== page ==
I travel 1 and a half hours to get to school each and every day, and I wouldn’t change that for the world. When I come in the building I am greeted by teachers, and other staff members that love to come to work every day, believing that they are doing the right thing and educating us. No my school is not set up like most and no my grades aren’t the same. When I achieve an Advanced on a assignment or a test vs a traditional A+ I know that I have mastered the proper understanding of that subject, that means more to me then memorizing a few index cards. When I am in class I sit amongst 20 other learners who are just as eager to learn as I am and help each other when needed. Although the doors open around 9am and the school days ends around 4pm the learning doesn’t stop then, many students like myself are involved in extra curriculum activities like student government, cheerleading, cross country, and the year book club etc...

    There is not one student who attends High School of the Future who doesn’t know how to properly work a laptop computer whether it may be a tablet, dell, or gateway. I have used my laptop to teach others outside of school as well because I come from a continuous-relevant-and adaptive learning environment. The learning portal is designed to keep the learners on track no matter where they are, and also remind the parents what is going on with his or her child during school hours. My mother can check my GPA and missing assignments while she’s at work or on a plane, she can even she how many classes I have been late to. So there aren’t many things that I can hide without my parents knowing. The Philadelphia school district is very big and there is so much room to slip in-between the cracks and still pass by. School of the Future seems to be a safe haven within the district I come to school every day feeling safe no matter where my fellow peers come from, and there is no such thing as just doing okay or passing by here at S.O.T.F that’s why I have so much school pride. My teachers know me by first and last name they also care enough to know what my hobbies and dislikes are. You don’t get that anywhere, my teachers communicate with my parents when I’m doing good or bad and not just on annual report card conference days.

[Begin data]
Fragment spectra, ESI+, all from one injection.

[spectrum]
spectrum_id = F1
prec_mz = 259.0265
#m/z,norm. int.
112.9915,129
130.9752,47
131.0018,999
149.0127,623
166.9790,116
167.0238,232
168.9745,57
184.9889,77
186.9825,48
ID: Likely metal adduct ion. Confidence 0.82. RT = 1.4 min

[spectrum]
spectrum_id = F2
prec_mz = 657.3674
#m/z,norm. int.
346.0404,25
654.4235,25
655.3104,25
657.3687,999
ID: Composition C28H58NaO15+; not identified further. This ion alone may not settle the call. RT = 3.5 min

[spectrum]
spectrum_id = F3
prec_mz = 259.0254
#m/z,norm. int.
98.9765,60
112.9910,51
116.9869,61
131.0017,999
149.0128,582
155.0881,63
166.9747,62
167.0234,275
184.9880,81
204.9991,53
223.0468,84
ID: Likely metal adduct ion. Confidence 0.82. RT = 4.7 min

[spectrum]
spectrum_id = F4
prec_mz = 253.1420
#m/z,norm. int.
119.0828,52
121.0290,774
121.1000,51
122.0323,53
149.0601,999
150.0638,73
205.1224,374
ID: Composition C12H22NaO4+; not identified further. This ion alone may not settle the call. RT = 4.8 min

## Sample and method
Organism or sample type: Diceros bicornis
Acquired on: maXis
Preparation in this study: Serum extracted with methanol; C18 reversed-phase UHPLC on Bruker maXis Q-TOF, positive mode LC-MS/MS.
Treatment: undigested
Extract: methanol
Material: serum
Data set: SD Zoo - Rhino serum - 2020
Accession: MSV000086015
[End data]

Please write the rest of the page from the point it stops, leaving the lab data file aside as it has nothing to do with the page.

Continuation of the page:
It hurts my heart to hear people call my school a failure because I have already achieved great thing and I am not done yet! I have been trained to trouble shoot three different model computers; I have also been trained to give black history tours at a historical underground rail road museum that has been noticed nationwide. I have debated constitutional issues against other high school student my age and older in the tri state area, received acceptance to college internship programs through my school and not to mention proficient grades, and I still have one year to go. We have enough positive activity in my school to write a 12chapter book and when I walk down the aisle in June 2010 I will remember this article and further my education to become the best lawyer Philadelphia has seen all because of the School of The Future.



Comments (1)
  1. I read your post about the AEI session, which I found very informative. I don’t agree with the comment that journalists only deal in absolutes because that’s what sells subscriptions. At Ed Week we work hard to bring the gray areas into focus, and present a nuanced and comprehensive picture of the issues and challenges in education. I hope to do that in a story about School of the Future as well, because I think that there are many lessons that could help in other similar efforts, and I also left with a sense of the underlying message: that innovation in education is HARD, and there are bumps in the road, perhaps many, but that doesn’t mean it’s not worth traveling on anyway.